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Burwell's appearance at a news conference at the Denver Harbor Multi-Service Center, which includes a community health clinic and serves as health insurance marketplace enrollment center on the east side, followed a meeting held by the Gulf Coast Health Insurance Marketplace Collaborative.

That group was organized to enroll more than 1 million uninsured residents, many of whom are low-income and Hispanic, in the 13-county Houston area.

Unlike the first health insurance enrollment period mandated by the health care law, Burwell said this time around there are thousands of success stories to share, proving marketplace coverage works and is affordable. She wants to put a spotlight on those people to motivate others to participate. Although she mentioned the federal penalty for those failing to purchase coverage, she remained focused on three main talking points: "Quality, access and affordability."

"That's what the conversation's about," she said. "And that's what most Americans care about."

Burwell then introduced Davis Ortez, a 29-year-old Houston attorney who bought 2014 marketplace coverage, paying a $146 monthly premium. It's at least the second time Ortez has told his insurance story since last week, when he spoke at another Houston news conference.

The state's uninsured rate dropped about 2 percent this year, but Elena Marks, president and CEO of Houston's Episcopal Health Foundation, a philanthropy that will fund health care providers, said many Texans gained employer-based insurance as the economy created more jobs.

In comparison, California's uninsured rate dropped nearly in half, from 22 percent to a little less than 12 percent, in large part to the state's decision to expand Medicaid coverage to cover more of its low-income, working residents.

Marks said it makes sense for Burwell and other officials to bypass Texas' political leadership and instead work with local governments, agencies and organizations, including those in the Houston area, to find the uninsured and enroll them in health coverage.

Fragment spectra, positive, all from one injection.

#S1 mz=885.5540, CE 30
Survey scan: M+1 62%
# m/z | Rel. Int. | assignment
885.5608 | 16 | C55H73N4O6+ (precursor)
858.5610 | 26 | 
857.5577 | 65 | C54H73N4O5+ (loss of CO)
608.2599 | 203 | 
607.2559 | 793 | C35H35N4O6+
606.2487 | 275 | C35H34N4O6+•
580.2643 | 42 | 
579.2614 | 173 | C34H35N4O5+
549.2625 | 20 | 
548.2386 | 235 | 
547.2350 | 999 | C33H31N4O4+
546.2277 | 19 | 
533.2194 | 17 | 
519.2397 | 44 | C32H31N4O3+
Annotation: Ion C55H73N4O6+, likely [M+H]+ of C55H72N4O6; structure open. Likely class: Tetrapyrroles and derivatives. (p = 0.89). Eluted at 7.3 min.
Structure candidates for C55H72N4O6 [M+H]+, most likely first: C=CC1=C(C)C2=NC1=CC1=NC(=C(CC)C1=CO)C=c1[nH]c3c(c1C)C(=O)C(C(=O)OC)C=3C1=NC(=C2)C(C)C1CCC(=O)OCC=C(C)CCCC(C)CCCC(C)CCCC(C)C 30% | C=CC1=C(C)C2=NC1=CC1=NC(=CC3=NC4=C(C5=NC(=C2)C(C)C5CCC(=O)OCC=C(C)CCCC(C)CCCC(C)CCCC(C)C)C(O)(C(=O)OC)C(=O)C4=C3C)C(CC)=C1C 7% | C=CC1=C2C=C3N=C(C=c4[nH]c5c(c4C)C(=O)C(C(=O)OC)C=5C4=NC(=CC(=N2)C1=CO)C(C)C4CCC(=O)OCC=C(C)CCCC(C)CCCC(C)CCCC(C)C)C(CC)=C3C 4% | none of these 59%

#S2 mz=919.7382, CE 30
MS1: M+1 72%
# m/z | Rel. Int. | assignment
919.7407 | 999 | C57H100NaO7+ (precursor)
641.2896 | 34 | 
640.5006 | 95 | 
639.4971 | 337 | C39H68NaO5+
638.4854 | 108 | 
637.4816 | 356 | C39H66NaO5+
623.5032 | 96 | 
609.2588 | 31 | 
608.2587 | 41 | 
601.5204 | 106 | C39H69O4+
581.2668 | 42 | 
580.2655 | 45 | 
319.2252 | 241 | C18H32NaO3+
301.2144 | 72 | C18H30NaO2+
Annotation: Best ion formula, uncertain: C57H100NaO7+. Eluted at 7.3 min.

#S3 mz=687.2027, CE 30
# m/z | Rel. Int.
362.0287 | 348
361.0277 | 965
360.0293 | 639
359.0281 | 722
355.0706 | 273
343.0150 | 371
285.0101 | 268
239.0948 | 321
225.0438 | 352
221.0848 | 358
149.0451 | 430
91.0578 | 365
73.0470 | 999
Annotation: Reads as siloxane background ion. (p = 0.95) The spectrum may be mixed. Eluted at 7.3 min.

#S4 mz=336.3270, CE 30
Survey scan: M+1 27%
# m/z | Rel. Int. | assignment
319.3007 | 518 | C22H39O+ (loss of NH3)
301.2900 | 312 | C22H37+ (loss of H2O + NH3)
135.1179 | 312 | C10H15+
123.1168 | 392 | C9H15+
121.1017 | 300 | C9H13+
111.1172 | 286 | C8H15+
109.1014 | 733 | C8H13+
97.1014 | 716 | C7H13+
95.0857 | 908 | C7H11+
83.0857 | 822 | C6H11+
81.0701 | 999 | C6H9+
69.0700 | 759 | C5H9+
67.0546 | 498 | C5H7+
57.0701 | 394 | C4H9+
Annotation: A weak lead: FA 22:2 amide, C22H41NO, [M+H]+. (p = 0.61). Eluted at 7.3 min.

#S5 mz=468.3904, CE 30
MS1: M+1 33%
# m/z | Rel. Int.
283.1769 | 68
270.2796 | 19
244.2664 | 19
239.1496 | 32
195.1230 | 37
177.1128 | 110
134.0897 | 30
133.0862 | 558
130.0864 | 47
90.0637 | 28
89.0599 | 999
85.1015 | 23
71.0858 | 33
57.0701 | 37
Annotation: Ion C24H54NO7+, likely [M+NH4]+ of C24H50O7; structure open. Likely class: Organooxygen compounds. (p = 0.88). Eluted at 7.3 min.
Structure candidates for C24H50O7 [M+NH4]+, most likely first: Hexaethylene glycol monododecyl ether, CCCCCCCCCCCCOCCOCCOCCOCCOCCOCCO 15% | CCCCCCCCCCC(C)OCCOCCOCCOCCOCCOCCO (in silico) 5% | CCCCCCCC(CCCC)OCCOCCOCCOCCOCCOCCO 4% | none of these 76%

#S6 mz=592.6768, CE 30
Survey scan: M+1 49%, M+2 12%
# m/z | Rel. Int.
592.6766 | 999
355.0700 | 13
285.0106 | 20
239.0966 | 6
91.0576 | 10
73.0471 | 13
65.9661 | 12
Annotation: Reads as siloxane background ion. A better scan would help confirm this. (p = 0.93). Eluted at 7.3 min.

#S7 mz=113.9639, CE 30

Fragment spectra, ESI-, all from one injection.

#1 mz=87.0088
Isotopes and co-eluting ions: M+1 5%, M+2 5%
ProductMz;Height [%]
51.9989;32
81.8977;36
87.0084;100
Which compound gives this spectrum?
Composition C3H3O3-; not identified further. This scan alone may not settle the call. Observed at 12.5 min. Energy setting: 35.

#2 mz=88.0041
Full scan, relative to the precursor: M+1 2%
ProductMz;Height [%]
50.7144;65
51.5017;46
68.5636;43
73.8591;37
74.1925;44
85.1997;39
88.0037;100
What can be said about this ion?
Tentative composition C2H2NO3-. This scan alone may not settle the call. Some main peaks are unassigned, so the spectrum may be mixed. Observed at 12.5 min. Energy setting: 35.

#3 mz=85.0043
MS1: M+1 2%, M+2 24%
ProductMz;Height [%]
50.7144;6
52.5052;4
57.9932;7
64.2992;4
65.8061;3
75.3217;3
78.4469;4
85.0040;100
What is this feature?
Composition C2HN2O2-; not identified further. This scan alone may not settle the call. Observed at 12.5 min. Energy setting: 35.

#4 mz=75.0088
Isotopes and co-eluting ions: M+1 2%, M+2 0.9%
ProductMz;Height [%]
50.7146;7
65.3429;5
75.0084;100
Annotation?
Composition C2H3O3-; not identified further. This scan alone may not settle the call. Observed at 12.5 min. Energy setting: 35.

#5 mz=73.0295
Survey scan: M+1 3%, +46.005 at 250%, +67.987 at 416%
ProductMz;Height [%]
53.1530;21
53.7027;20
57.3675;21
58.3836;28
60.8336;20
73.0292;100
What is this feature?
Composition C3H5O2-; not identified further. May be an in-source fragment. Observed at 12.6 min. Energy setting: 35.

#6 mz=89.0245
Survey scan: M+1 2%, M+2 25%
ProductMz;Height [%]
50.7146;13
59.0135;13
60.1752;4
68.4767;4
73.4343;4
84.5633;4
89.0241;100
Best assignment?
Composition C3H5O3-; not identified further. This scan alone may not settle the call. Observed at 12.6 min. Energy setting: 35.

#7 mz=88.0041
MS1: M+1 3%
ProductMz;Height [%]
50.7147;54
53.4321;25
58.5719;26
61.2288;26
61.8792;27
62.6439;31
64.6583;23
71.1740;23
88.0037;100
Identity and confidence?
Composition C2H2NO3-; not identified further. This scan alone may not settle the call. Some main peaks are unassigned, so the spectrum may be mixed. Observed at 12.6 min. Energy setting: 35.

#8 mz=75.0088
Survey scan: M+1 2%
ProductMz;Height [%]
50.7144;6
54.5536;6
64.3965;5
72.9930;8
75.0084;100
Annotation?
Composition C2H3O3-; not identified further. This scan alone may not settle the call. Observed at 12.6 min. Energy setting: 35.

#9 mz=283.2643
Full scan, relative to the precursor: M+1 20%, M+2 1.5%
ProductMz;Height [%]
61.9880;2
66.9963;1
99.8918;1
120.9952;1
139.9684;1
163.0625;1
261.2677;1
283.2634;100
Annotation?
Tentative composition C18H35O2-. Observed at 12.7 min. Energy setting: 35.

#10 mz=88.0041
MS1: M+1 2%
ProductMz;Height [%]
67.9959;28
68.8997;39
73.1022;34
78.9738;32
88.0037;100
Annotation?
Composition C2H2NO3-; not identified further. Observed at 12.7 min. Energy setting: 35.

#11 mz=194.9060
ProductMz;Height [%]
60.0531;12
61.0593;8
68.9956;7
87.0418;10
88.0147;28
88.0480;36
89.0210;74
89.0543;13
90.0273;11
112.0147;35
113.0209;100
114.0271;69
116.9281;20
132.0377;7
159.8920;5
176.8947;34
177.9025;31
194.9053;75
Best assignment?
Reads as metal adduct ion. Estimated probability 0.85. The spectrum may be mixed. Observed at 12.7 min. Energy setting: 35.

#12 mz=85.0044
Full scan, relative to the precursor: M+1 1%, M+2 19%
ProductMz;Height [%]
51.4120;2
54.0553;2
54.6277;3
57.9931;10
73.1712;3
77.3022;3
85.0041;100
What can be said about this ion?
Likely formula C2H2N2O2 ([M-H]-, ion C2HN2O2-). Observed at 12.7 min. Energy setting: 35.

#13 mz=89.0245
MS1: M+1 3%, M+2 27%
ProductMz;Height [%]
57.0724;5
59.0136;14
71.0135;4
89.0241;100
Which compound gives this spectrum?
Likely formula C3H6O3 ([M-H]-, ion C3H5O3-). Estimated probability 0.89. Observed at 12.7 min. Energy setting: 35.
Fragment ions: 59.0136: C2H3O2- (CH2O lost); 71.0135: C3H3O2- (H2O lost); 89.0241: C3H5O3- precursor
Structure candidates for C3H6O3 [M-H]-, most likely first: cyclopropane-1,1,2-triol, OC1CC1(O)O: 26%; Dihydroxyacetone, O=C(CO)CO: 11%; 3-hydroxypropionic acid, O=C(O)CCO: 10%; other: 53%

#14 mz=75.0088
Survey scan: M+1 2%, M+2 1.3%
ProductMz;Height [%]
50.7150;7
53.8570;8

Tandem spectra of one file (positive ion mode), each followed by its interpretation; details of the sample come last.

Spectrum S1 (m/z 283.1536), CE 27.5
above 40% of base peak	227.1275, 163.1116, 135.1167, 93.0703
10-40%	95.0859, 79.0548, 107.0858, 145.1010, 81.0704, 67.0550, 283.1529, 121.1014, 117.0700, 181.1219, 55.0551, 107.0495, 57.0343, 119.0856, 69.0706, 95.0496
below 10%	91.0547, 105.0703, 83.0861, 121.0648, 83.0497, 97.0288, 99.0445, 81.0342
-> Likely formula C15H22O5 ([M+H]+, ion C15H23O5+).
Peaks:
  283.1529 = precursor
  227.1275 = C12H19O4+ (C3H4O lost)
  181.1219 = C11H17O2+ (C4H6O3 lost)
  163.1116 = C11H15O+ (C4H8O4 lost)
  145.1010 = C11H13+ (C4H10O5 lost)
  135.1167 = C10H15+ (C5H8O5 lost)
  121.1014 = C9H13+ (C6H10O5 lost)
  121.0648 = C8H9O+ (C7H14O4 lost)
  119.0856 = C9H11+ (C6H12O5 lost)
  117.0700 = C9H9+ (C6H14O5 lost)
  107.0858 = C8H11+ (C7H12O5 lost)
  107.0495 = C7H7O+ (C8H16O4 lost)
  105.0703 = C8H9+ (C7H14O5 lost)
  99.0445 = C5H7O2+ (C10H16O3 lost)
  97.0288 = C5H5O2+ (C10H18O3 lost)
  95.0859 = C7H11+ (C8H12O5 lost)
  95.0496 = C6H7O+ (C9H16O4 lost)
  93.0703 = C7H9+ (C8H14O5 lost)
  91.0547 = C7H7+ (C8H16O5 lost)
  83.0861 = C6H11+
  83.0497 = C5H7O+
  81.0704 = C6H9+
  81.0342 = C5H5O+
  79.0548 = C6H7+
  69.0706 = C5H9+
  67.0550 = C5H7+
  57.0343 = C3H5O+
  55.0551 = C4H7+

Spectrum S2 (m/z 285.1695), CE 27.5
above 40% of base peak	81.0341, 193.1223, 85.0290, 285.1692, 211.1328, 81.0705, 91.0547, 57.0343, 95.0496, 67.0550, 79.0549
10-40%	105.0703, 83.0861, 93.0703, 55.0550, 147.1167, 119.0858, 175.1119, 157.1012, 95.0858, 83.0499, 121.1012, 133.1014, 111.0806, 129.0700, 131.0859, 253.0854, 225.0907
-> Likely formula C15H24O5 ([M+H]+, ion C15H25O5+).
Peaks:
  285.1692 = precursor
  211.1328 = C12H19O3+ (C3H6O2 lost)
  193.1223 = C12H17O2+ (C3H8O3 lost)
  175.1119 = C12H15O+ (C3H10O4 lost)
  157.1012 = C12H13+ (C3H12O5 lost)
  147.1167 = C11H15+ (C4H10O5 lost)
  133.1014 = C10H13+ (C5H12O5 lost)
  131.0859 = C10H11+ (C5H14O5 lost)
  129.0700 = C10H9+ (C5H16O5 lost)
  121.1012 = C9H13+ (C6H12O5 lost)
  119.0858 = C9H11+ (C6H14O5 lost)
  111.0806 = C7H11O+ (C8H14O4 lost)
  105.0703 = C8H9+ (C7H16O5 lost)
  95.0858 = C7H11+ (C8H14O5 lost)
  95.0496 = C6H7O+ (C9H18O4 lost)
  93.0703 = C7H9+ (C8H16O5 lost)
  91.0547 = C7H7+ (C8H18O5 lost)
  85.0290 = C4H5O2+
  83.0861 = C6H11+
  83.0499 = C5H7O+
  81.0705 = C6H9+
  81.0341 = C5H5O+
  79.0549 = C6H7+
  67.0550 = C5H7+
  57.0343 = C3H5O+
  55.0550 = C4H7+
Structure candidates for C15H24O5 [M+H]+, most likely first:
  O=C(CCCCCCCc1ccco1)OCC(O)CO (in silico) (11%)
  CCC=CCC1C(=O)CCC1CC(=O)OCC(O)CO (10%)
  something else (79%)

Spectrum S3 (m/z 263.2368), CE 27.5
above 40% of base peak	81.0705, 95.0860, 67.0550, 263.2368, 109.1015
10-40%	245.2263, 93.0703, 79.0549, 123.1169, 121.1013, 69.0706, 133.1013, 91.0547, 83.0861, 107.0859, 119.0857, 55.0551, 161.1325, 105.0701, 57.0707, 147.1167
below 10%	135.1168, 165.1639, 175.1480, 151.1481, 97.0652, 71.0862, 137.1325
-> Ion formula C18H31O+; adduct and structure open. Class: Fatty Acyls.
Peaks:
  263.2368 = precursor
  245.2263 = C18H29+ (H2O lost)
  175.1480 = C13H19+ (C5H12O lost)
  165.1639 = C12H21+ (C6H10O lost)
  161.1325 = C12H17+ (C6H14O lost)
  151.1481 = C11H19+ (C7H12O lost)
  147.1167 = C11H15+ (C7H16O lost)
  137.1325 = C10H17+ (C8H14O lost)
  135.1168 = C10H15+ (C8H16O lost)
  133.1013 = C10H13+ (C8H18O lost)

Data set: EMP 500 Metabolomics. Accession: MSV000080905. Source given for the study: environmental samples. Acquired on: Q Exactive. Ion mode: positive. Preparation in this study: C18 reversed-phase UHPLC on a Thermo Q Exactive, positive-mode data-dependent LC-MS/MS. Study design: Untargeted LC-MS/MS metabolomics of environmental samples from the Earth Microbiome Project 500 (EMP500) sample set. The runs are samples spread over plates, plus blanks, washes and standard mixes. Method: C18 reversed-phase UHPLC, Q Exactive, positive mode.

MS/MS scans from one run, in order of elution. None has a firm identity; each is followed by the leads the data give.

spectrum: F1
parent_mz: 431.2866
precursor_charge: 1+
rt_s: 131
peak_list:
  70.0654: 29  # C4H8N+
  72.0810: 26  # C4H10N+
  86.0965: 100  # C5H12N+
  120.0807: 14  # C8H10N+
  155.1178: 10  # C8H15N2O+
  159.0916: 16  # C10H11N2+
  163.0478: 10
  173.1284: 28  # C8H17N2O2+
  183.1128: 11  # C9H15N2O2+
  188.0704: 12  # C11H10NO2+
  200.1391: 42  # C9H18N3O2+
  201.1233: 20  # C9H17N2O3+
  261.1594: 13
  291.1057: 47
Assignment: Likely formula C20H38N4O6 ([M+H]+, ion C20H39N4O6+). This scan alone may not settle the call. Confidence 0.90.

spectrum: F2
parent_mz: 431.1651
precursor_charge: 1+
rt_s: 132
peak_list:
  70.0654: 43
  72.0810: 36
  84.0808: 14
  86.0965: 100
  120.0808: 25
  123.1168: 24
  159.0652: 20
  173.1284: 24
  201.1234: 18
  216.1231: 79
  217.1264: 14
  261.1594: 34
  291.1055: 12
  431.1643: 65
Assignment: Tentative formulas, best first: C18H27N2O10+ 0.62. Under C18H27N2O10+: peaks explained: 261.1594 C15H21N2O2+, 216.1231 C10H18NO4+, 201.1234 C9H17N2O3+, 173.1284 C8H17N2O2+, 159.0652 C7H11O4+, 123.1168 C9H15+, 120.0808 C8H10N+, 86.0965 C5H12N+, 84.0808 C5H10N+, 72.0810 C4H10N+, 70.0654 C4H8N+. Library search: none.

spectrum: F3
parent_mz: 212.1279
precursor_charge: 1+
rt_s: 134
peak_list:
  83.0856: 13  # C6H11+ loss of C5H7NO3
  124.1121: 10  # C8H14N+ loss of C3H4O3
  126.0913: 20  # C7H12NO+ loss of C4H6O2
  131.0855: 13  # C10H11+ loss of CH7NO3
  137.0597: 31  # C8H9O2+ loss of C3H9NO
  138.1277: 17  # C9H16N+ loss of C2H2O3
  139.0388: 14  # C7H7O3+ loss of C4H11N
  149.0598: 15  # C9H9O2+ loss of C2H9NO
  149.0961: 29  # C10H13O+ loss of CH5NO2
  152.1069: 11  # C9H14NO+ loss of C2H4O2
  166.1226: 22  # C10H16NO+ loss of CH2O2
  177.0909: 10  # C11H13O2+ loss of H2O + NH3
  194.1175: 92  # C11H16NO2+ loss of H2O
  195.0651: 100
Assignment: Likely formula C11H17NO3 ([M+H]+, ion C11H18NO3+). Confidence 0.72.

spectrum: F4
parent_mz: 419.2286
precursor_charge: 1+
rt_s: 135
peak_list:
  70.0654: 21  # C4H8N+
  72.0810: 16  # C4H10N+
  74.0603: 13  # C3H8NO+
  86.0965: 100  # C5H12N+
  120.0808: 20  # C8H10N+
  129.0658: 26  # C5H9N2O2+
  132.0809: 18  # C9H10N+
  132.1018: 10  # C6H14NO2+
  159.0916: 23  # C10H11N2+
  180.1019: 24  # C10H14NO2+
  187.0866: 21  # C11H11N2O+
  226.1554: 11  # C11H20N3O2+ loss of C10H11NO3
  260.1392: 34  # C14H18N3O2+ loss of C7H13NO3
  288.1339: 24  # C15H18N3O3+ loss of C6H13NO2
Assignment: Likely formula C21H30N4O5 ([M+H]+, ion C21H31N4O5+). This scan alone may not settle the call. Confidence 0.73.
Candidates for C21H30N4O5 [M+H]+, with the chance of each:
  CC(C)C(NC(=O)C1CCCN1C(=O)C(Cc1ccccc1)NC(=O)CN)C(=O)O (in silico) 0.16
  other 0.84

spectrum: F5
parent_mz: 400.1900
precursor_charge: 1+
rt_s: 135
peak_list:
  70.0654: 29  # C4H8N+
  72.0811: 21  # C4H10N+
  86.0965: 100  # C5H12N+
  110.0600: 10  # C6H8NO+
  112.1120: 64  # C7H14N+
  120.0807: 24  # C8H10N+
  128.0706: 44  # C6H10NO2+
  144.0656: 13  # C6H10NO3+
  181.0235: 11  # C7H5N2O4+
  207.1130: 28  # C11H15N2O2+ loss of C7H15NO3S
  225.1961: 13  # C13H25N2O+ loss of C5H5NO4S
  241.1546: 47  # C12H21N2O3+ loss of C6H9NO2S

"Having her show up brings attention to the issue," said Marks, who also is a non-resident health care fellow at Rice University's Baker Institute.

Marks, who did not attend Burwell's news conference, said new carriers are making the Texas marketplace more competitive this year.

Risha Jones, deputy director of Houston's Department of Health and Human Services, said her agency's goal is to directly contact 100,000 uninsured residents and reach another 400,000 through community and educational outreach. She said federal officials recognize the Houston area needs assistance in reaching its uninsured residents and has pledged to help. They haven't yet set an enrollment goal.

"They are making us a priority," Jones said, who introduced Burwell at the news conference. "We're on the radar."

On their way out after Burwell's appearance, dozens of community leaders walked past Mary Sidney, who was waiting for an eye exam at the Multi-Service Center.

Sidney, 65, said she bought marketplace coverage this year because she did not want to pay the federal penalty. Like many people, she bought the least expensive coverage she could find.

"It's good and it has drawbacks," she said.

At $42 a month, her premium seems reasonable, but her $6,000 deductible makes her plan unaffordable. Meanwhile, her premium will more than double to $98 in 2015, forcing Sidney, who works at a church, to look for an alternative that allows her to keep her doctor.

"I'm praying for the little bit of health I have," she said. "I got my plan so I wouldn't be penalized. I was trying to stay out of trouble."

Administration takes case for Obamacare directly to Texans